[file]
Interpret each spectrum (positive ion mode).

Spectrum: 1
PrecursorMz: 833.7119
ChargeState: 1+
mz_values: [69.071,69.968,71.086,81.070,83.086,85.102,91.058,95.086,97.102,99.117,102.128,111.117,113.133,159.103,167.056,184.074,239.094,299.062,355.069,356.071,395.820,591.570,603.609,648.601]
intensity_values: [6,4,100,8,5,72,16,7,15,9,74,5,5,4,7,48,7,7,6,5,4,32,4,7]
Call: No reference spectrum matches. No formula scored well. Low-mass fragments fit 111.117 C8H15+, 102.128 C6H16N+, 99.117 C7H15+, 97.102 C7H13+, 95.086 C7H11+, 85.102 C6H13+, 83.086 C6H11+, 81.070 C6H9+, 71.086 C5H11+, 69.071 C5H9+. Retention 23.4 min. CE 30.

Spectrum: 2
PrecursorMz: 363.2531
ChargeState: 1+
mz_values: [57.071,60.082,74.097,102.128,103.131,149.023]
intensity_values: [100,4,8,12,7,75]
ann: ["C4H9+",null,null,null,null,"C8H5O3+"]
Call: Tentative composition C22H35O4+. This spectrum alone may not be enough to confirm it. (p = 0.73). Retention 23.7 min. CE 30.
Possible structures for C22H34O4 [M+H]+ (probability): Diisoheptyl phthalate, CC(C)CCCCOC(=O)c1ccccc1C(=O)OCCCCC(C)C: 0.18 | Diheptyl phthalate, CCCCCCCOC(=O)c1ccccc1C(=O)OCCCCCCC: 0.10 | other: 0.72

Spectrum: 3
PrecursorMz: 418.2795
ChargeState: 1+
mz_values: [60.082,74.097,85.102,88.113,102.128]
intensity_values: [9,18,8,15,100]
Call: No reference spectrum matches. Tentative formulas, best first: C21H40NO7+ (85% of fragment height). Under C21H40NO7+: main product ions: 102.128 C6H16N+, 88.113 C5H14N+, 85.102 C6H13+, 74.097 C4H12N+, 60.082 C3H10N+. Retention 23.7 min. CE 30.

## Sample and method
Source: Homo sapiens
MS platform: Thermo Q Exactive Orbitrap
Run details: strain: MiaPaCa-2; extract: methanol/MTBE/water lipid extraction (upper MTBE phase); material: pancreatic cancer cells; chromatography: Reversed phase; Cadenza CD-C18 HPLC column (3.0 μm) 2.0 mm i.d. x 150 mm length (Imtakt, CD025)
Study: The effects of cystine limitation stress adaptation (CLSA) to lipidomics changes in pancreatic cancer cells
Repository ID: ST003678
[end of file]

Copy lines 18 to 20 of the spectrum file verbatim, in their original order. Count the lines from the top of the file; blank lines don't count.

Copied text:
ChargeState: 1+
mz_values: [60.082,74.097,85.102,88.113,102.128]
intensity_values: [9,18,8,15,100]